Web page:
World Down Syndrome Day (WDSD), 21 March, is a global awareness day which has been officially observed by the United Nations since 2012.
Down Syndrome International (DSi) encourages our friends all over the world to choose their own activities and events on WDSD to help raise awareness of what Down syndrome is, what it means to have Down syndrome, and how people with Down syndrome play a vital role in our lives and communities.
For this purpose DSi created this dedicated website as a single meeting place where the global community can share their experiences and advertise their activities (see WDSD World Events) and participate in DSi’s WDSD initiatives, including our WDSD Call To Action, the WDSD Global Video Event, the WDSD Conference at UN Headquarters, New York, the WDSD event at UN Geneva, the LOTS OF SOCKS campaign and the WDSD Awards.
Join in with us to create a single global voice for advocating for the rights, inclusion and well being of people with Down syndrome on 21 March. Each year the voice of people with Down syndrome, and those who live and work with them, grows louder.
What is World Down Syndrome Day?
Why 21 March?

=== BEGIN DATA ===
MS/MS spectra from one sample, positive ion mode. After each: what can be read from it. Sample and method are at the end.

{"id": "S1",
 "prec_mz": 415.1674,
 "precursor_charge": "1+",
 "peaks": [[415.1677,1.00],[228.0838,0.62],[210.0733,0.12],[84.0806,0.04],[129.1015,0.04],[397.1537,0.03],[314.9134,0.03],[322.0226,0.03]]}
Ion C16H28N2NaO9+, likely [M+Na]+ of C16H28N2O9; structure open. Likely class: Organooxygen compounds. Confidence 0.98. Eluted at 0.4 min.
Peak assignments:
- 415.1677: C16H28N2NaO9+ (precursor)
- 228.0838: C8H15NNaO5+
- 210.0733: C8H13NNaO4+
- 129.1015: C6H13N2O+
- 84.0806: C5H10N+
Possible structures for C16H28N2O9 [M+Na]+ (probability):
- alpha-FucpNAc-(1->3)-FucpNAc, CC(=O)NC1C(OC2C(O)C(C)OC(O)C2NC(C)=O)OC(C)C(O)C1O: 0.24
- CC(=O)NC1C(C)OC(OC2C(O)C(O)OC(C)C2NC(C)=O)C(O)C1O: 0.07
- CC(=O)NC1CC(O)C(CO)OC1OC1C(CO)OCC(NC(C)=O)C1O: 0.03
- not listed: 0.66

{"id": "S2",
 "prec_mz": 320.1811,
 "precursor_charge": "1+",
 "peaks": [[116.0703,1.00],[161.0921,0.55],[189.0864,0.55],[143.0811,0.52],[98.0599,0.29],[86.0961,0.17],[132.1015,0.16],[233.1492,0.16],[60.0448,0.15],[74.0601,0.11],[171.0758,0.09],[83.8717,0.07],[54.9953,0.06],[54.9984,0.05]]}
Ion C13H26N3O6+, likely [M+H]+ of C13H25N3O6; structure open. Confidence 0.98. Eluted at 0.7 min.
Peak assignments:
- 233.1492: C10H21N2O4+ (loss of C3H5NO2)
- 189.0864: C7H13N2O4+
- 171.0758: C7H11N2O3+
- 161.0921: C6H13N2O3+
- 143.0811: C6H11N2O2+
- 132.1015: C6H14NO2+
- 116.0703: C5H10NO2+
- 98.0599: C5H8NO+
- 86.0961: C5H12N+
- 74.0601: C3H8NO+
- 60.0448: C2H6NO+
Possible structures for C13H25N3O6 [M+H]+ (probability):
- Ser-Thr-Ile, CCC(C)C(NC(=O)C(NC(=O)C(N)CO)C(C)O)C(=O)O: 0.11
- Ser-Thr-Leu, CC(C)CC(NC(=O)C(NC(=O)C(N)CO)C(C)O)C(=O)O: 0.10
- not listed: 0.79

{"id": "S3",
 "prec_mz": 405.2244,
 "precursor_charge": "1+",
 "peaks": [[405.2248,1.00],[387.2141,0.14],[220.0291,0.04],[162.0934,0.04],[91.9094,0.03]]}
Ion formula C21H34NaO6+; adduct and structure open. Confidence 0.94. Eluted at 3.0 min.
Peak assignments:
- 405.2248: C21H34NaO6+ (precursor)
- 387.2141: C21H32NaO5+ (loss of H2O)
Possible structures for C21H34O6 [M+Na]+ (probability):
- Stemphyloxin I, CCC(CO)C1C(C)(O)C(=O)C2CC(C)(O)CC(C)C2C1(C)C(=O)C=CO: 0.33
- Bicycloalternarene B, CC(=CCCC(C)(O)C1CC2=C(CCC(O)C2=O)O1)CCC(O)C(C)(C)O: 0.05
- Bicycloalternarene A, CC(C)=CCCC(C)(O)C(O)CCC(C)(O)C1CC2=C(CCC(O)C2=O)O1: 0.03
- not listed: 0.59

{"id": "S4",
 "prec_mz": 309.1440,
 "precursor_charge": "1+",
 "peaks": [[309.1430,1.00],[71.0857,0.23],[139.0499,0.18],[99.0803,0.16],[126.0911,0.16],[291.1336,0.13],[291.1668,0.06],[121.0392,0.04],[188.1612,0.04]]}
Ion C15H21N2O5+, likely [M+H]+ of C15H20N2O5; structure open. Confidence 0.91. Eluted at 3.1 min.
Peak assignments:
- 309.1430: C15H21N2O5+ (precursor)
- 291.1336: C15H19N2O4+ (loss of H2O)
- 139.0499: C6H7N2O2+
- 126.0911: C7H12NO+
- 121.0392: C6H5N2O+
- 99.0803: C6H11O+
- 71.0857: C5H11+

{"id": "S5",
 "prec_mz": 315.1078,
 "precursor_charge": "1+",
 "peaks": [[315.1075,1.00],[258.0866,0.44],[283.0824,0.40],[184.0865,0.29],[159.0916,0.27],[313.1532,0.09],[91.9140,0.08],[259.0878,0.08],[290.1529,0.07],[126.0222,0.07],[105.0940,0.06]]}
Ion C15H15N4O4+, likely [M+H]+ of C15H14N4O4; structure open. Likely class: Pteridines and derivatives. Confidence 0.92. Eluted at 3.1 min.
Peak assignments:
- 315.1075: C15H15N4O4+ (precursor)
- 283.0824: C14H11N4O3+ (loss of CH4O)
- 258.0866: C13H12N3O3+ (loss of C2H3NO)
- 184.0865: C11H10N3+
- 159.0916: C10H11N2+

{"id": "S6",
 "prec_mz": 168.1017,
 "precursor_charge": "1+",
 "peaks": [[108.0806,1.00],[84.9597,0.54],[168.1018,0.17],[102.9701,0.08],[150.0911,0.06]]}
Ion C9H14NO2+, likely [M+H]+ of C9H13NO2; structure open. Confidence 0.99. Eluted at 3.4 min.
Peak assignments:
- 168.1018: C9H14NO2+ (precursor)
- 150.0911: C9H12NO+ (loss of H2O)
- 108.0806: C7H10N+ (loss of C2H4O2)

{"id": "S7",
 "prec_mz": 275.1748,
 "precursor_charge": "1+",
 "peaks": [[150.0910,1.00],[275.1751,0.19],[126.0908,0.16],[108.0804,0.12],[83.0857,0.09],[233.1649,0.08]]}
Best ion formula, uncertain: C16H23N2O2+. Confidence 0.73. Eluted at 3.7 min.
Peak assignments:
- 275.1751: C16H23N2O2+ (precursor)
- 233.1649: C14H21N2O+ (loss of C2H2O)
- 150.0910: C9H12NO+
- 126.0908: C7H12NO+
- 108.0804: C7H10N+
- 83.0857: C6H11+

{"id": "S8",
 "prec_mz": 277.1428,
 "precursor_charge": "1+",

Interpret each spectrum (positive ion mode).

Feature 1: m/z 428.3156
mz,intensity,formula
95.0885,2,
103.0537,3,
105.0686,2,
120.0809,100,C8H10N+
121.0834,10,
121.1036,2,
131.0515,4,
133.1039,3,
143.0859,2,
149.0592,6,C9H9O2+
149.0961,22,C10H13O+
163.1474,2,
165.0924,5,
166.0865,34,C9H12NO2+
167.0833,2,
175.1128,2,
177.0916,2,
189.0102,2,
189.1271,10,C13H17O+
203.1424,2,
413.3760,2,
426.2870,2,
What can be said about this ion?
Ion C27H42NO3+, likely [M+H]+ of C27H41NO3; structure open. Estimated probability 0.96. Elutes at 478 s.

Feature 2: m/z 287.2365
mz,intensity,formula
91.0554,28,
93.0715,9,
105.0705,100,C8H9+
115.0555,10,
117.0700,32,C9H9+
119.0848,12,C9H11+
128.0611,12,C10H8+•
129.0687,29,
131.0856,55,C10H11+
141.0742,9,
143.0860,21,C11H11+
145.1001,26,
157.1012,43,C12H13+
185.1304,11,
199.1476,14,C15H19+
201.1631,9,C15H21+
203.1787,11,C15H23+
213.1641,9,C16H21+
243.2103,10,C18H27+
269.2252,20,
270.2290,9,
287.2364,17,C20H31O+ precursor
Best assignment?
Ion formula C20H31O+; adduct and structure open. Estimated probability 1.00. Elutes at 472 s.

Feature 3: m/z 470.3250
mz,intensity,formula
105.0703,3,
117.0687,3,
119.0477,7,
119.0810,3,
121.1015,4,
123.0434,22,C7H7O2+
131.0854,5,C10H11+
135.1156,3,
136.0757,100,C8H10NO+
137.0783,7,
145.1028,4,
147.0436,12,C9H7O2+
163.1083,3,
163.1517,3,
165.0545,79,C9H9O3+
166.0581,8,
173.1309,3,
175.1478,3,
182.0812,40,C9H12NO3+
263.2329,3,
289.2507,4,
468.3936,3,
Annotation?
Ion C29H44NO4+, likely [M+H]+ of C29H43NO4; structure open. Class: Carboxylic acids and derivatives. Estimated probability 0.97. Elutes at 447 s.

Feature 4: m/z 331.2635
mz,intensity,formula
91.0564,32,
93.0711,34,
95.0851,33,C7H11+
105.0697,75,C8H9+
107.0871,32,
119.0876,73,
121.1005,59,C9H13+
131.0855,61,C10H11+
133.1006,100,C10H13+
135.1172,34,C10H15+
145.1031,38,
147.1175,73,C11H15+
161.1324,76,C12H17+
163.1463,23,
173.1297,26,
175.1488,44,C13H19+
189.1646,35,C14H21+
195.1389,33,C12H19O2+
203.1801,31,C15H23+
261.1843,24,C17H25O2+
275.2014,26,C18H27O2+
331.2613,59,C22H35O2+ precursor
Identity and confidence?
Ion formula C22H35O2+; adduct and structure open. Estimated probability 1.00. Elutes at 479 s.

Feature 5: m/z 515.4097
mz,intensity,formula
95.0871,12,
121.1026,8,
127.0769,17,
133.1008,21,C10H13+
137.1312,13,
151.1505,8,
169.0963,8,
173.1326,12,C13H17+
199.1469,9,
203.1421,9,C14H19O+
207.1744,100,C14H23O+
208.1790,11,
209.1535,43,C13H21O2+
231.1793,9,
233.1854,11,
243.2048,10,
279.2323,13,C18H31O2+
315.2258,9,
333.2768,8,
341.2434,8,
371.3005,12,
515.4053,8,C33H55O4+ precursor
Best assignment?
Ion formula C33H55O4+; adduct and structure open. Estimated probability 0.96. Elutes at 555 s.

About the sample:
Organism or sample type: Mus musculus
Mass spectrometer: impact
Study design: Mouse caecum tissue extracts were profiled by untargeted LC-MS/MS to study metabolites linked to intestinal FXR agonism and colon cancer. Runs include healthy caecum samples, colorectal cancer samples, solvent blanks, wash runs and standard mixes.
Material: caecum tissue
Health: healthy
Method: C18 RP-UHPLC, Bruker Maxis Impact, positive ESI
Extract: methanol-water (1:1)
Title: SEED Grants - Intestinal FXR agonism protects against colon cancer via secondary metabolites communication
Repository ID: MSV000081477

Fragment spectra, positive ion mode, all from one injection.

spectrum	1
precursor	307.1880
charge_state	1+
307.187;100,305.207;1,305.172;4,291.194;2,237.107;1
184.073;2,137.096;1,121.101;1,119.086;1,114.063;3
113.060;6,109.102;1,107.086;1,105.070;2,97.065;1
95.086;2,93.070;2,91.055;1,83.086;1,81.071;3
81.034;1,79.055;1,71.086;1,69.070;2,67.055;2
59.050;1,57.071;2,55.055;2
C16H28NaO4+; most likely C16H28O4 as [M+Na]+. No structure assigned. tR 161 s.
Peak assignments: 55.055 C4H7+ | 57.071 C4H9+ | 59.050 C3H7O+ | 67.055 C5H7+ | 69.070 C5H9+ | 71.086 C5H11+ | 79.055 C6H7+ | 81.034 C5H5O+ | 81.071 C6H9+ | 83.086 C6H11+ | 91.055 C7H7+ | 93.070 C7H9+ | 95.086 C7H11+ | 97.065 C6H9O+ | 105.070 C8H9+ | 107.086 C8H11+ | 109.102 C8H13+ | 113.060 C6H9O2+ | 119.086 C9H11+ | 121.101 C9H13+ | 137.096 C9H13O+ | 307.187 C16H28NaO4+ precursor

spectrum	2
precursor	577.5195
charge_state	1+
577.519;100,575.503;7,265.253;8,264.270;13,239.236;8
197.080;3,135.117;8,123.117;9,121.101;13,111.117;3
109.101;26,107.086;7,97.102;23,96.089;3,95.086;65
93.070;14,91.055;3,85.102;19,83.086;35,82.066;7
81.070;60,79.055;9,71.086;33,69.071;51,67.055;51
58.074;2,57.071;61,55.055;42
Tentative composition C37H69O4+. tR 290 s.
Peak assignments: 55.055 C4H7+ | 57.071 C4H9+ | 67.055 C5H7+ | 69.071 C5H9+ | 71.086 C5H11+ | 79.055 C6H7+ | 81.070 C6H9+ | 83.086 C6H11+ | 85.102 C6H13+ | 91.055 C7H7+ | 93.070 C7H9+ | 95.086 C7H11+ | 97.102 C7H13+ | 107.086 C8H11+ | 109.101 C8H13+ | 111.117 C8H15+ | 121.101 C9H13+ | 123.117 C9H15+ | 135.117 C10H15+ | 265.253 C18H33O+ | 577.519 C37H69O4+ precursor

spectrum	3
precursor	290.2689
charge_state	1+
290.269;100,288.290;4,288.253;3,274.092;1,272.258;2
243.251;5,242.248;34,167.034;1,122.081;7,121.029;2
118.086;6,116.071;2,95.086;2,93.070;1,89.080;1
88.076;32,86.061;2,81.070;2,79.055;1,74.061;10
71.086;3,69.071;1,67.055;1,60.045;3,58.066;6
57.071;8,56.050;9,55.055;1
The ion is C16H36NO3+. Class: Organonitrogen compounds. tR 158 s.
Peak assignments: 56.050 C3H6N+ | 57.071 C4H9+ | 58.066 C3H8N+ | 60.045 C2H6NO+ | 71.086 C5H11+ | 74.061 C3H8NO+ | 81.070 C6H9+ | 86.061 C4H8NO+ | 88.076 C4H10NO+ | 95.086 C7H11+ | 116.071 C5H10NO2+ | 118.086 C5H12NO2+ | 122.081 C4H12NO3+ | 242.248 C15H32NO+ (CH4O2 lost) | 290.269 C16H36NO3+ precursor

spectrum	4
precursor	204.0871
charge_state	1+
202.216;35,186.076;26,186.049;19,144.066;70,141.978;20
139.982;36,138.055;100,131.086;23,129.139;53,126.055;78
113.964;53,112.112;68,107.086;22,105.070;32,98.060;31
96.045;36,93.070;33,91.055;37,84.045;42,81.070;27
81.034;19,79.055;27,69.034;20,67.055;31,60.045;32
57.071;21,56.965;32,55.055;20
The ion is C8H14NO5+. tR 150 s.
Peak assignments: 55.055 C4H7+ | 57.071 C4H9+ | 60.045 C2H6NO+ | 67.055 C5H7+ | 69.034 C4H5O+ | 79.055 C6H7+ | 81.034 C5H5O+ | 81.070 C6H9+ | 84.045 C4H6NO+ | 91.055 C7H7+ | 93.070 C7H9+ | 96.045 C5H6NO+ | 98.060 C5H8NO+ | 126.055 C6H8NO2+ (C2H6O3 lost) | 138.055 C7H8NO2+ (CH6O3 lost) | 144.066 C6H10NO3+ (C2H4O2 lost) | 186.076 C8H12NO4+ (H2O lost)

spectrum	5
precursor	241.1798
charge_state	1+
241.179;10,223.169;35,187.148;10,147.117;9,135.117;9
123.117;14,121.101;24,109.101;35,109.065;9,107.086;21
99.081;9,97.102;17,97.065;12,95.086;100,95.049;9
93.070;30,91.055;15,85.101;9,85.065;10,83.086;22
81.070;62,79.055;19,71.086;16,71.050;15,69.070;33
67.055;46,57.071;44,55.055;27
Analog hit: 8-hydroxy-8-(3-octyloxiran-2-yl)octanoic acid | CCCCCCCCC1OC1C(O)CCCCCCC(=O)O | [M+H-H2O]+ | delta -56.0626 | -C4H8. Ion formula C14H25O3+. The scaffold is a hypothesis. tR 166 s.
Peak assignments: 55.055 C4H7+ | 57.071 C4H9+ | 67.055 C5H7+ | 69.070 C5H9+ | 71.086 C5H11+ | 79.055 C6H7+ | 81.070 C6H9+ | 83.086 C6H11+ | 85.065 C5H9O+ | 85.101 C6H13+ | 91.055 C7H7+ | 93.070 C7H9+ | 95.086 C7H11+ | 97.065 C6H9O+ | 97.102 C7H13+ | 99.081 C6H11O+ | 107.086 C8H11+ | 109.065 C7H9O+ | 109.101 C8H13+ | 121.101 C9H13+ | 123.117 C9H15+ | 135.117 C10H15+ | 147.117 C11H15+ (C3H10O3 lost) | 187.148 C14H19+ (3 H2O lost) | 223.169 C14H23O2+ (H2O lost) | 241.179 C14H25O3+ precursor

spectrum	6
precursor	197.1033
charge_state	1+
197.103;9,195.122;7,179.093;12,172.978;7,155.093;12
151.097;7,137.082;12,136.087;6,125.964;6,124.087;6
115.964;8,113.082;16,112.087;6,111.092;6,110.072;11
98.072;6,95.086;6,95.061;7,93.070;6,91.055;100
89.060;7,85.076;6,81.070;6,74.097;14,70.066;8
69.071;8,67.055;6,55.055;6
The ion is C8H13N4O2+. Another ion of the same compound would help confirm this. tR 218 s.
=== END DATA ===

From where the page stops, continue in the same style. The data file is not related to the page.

The date for WDSD being the 21st day of the 3rd month, was selected to signify the uniqueness of the triplication (trisomy) of the 21st chromosome which causes Down syndrome.
History of WDSD
WDSD was first observed in 2006 in many countries around the world and Down Syndrome Association Singapore launched and hosted the WDSD website from 2006-2010, on behalf of DSi, for global activities to be recorded.
On 19 December 2011, the United Nations General Assembly declared 21 March as World Down Syndrome Day. The General Assembly decided to “designate 21 March as World Down Syndrome Day, to be observed every year beginning in 2012” and “invites all Member States, relevant organizations of the United Nations system and other international organizations, as well as civil society, including non-governmental organizations and the private sector, to observe World Down Syndrome Day in an appropriate manner, in order to raise public awareness of Down syndrome”.